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I thoroughly enjoyed not one but two meetings of the Literary League recently, during which we ate delicious food and talked ourselves hoarse. I received several very helpful suggestions about things readers might like to see in the next volume of The Cendrillon Cycle. What about you? What things in The Battle of Castle Nebula intrigue you and make you want to know more? What things are you sick of reading about?

Other recent adventures included a girls’ night at the farm and watched Charade with Audrey Hepburn and Cary Grant. One day I meandered around the North Carolina Museum of Natural Sciences and the North Carolina Museum of History with my beau (which is by far the best way to tour a museum, in my opinion). Last week I turned 28 and enjoyed a lovely dinner with loved ones to celebrate. I also got a haircut for my birthday; Mom obligingly chopped off a foot for me, since it was getting too long to manage easily. If anyone wants to make their own extensions or something, hit me up!

Also, if anyone knows any methods for inducing snow, give me a shout. I’m not above snow dances or building my own weather satellites in my quest to have enough frozen precipitation to build a snow man. This winter has been most disappointing in that regard.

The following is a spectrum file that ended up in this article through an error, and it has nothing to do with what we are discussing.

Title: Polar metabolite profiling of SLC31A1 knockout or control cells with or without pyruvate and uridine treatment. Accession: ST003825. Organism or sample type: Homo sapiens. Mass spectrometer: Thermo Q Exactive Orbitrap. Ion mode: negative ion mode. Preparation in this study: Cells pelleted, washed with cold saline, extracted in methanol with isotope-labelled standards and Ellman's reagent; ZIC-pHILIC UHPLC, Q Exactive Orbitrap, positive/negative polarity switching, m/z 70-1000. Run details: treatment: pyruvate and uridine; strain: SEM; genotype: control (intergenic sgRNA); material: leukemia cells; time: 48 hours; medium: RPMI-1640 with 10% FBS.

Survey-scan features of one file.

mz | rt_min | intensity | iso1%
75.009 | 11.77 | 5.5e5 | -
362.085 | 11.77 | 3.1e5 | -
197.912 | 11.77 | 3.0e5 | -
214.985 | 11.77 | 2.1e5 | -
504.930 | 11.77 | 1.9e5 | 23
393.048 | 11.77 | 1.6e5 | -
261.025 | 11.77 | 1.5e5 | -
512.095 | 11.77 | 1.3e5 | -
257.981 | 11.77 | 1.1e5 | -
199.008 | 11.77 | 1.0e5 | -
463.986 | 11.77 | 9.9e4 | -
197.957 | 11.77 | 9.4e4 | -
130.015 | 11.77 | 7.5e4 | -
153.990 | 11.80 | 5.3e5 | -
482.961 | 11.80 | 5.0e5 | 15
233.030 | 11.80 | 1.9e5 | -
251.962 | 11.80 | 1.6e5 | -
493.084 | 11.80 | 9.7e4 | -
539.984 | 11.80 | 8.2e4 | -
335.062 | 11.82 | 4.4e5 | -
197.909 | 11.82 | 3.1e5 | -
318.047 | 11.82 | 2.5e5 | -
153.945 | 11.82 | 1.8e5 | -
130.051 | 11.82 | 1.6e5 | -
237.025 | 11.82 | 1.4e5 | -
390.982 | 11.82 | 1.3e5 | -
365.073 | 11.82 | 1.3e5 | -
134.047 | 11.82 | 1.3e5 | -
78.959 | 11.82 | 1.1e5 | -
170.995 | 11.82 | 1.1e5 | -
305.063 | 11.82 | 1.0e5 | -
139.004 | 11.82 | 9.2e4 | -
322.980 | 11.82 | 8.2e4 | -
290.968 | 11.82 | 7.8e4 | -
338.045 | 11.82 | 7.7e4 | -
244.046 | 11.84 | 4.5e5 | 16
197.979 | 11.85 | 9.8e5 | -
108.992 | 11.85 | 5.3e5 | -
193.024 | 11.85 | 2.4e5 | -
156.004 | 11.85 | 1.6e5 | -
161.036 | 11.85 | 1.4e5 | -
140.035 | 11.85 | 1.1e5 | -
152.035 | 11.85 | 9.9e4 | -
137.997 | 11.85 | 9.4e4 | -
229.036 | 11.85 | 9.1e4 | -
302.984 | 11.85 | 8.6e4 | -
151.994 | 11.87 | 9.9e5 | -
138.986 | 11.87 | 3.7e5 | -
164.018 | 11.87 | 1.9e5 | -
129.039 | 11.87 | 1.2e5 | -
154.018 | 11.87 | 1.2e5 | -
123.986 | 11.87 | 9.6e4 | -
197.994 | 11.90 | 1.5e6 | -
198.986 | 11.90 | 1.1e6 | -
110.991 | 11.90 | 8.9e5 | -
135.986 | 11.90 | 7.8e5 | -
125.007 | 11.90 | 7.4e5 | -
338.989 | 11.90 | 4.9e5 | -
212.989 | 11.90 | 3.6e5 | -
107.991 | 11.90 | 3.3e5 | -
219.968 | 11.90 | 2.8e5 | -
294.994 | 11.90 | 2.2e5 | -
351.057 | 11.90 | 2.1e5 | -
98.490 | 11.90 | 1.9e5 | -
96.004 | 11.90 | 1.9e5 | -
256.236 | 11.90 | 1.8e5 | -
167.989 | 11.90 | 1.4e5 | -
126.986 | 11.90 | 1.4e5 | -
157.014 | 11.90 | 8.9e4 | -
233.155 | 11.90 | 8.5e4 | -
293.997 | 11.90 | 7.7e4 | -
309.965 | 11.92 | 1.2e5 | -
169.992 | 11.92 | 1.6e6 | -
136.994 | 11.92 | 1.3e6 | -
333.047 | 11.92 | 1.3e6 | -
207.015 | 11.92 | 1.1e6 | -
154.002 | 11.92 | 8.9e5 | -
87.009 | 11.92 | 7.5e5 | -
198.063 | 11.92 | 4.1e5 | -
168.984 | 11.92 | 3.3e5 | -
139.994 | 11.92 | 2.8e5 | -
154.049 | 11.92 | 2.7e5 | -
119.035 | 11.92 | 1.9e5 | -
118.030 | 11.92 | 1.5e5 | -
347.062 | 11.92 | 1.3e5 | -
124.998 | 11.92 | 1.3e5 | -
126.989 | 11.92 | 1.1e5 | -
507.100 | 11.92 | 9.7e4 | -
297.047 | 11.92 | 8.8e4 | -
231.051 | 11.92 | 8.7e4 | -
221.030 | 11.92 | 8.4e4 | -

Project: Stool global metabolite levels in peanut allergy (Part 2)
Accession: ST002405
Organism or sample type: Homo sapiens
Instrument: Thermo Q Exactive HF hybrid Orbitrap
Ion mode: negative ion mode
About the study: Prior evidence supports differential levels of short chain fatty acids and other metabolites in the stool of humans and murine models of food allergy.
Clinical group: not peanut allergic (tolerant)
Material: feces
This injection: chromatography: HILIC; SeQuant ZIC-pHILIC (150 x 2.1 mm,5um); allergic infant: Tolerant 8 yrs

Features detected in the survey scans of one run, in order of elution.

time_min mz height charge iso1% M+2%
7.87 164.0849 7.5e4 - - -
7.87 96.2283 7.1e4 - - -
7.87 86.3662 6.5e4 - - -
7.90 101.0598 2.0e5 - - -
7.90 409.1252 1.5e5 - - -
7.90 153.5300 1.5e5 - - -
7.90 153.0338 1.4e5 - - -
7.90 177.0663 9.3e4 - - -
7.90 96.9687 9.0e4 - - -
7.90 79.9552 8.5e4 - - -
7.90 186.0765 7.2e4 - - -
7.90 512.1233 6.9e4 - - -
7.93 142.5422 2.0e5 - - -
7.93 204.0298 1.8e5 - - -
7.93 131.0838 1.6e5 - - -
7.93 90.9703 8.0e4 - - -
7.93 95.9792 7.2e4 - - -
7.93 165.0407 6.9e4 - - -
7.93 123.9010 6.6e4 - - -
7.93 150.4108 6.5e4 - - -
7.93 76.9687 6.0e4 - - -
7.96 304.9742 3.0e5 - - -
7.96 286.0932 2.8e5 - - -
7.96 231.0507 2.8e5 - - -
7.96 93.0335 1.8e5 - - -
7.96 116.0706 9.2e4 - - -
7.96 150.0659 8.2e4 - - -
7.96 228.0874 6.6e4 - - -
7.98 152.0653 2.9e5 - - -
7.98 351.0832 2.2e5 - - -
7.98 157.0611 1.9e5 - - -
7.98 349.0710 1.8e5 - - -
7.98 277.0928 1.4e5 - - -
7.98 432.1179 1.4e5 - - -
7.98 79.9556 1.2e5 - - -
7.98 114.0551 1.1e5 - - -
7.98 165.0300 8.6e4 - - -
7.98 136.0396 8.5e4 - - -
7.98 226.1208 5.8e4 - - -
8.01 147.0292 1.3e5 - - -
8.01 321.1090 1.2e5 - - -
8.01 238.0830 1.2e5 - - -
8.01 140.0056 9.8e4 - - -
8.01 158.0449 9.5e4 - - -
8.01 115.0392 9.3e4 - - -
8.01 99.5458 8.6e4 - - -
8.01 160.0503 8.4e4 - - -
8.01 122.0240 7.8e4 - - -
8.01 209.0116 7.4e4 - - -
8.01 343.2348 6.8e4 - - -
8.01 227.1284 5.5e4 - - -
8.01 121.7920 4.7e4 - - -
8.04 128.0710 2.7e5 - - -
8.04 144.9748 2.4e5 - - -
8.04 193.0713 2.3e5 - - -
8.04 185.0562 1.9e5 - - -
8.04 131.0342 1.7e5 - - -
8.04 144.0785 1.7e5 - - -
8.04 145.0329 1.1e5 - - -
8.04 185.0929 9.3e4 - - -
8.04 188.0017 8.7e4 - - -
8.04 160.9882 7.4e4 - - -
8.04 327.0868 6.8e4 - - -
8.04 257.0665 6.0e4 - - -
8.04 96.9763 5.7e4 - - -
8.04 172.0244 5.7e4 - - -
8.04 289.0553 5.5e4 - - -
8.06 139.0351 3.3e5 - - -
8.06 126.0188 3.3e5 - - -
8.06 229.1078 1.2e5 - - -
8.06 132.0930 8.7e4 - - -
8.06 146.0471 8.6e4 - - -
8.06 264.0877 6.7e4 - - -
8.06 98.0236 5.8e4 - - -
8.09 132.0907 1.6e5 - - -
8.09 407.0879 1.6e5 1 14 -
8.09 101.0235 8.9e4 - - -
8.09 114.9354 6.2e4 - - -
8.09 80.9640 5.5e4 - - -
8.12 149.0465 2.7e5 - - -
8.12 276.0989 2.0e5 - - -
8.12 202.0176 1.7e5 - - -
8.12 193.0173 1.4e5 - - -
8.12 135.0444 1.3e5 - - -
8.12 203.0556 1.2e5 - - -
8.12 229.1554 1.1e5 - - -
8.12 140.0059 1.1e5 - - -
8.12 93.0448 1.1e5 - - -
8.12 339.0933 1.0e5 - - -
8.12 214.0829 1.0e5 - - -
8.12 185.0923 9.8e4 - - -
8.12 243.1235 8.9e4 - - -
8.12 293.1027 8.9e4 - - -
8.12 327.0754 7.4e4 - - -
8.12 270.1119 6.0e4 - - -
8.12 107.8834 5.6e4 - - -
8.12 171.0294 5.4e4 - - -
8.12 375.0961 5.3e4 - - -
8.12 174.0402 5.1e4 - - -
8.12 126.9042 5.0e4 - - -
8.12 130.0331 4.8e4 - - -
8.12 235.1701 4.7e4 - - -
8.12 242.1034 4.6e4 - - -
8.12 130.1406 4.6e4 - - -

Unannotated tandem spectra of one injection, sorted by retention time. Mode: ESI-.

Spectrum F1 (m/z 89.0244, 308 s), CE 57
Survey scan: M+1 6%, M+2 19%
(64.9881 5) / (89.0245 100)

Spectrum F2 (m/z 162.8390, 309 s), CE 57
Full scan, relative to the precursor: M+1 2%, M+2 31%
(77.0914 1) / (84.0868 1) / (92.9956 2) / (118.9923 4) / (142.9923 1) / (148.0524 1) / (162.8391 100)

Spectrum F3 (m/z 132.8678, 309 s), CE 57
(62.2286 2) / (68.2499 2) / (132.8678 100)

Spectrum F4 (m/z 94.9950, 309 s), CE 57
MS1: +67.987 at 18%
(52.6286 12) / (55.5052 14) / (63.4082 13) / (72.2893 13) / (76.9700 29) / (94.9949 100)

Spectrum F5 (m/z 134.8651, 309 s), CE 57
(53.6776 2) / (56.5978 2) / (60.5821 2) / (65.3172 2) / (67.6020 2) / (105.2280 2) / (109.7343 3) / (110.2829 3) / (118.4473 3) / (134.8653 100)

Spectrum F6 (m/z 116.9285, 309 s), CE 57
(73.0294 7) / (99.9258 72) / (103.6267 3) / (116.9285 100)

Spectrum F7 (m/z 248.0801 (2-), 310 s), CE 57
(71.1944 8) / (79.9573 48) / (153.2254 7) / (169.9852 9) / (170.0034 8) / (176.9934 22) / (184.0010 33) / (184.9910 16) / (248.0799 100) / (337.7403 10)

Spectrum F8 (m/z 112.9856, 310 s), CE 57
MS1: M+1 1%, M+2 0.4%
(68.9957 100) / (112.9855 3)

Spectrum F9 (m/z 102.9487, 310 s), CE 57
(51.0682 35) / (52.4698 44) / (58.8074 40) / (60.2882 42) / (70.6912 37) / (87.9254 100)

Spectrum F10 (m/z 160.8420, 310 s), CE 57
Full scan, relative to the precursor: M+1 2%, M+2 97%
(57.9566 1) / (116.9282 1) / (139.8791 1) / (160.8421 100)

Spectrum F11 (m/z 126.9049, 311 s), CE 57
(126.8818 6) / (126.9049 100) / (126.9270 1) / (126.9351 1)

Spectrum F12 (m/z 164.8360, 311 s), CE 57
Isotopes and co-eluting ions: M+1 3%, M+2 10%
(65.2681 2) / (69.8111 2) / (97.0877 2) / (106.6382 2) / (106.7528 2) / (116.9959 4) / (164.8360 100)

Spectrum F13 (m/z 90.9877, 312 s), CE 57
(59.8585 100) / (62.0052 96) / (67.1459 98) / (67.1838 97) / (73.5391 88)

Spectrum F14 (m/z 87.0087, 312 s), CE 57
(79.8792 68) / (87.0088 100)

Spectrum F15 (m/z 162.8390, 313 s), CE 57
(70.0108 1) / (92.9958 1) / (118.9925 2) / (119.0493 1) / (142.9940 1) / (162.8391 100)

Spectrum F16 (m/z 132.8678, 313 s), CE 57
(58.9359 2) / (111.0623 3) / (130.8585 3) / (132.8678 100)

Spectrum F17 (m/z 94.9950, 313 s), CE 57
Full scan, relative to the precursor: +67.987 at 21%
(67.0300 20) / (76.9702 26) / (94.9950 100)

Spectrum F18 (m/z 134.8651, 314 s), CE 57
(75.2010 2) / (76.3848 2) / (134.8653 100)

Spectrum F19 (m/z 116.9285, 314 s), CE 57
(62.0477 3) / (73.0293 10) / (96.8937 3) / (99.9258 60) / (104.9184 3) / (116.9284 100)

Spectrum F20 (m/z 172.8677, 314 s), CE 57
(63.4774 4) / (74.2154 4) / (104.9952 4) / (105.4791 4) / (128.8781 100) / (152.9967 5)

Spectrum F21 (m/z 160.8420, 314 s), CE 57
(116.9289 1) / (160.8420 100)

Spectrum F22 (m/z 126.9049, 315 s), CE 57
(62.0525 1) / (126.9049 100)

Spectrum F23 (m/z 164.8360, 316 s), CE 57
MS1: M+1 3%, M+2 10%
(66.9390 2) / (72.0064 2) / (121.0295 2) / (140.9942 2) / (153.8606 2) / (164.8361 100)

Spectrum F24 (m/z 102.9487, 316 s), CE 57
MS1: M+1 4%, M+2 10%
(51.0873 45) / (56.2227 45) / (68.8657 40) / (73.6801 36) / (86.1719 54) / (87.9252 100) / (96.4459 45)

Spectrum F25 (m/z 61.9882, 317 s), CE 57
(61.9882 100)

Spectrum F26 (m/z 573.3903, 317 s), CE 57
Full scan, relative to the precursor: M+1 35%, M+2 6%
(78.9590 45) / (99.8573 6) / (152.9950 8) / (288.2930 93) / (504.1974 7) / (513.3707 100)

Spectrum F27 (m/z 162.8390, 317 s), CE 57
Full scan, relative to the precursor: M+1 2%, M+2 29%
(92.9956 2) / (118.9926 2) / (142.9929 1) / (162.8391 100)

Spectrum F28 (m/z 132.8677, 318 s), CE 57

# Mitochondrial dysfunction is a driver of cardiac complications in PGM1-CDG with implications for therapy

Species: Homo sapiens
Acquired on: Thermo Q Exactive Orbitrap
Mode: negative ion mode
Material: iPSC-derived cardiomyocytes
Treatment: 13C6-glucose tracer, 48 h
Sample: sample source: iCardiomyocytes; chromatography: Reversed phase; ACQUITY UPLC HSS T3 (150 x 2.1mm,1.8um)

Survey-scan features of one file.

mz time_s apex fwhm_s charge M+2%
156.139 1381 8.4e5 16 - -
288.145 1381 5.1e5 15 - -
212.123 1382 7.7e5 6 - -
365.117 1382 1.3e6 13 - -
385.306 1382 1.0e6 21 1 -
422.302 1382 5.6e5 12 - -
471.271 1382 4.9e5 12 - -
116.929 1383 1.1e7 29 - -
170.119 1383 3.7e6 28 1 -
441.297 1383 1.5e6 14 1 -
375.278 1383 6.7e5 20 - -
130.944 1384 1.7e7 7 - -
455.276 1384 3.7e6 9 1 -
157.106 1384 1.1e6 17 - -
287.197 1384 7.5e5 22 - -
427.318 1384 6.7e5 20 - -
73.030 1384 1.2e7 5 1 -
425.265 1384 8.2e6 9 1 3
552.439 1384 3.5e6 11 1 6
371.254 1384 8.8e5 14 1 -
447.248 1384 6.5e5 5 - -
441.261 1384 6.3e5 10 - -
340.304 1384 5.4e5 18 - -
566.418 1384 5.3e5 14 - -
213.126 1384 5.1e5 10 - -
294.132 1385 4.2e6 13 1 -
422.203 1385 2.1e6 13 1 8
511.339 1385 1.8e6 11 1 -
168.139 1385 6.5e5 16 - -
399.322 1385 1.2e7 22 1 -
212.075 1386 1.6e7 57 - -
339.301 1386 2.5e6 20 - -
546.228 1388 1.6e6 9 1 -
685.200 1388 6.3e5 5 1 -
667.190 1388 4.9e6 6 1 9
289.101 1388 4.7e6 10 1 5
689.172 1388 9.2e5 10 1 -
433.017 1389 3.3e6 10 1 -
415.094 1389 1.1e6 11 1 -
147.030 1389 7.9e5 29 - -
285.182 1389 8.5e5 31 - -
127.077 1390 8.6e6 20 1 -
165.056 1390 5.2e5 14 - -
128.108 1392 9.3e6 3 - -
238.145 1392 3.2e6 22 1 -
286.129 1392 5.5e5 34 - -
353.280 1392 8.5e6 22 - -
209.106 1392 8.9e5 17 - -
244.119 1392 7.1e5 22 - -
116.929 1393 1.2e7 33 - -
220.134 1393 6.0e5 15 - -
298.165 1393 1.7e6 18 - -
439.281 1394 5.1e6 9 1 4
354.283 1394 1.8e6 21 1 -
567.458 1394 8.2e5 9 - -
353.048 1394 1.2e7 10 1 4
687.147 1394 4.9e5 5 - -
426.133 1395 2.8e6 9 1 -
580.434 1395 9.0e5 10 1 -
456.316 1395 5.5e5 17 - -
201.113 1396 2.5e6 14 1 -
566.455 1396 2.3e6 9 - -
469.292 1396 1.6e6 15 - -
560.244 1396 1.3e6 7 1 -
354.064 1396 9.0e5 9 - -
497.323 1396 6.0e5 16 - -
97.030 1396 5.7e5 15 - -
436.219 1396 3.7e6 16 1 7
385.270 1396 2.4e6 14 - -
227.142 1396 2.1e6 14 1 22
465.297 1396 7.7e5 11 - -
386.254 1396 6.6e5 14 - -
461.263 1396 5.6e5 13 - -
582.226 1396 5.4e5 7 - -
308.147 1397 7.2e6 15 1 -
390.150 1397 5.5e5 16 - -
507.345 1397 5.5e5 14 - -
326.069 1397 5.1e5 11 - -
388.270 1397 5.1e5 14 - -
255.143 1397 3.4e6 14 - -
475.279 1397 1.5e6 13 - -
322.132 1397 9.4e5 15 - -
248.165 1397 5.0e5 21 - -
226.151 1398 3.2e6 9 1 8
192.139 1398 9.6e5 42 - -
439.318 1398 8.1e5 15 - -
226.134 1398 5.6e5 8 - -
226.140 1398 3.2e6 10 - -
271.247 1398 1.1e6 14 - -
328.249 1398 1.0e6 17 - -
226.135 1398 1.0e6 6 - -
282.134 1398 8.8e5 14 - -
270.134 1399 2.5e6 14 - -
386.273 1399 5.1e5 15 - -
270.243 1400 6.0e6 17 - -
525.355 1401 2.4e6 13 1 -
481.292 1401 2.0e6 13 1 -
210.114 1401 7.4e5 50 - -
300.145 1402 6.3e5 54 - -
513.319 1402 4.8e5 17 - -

Reality check:

A coworker gave me Z: A Novel of Zelda Fitzgerald by Therese Ann Fowler with the uninspiring promotional statement, “I didn’t like this enough to finish it, but maybe you will.” I finished it, but not because I liked it; I just hate leaving things unfinished. I should know better by now than to expect to love anything on the best-sellers’ list–we don’t have a good history together. If Z had been exceptionally written, I may have been able to get over my distaste for the actual story, but sadly the writing was fairly mediocre. By the end of the book, I hated both Zelda and Scott Fitzgerald (or rather, these fictionalized accounts of them, since the book is by no means biographical). It seemed as though the author was trying to vilify Scott but at the same time give him a larger role than he deserved in the story. Every account was slanted to make Zelda sound like the victim–and maybe she was–but boy, that got old after awhile. The book meandered to a close with Scott’s death and was both unsatisfying and frustrating as a whole.

In contrast, reading Who Goes There? by John W. Campbell, Jr. (originally published under the penname Don A. Stuart) was a phenomenal experience. This story is classic scifi, written by the man who single-handedly shaped science fiction through the magazines he published. A whole slew of classic scifi writers got their start by selling their short stories to Campbell. Not only was Campbell a good judge of writing, though–the man was an exceptional writer himself. Who Goes There? grabs you by the throat from the very beginning and doesn’t let you go. It’s almost more horror than scifi; Campbell crafts the sense of panic so effectively. If you’re a fan of scifi at all, be sure to check this one out.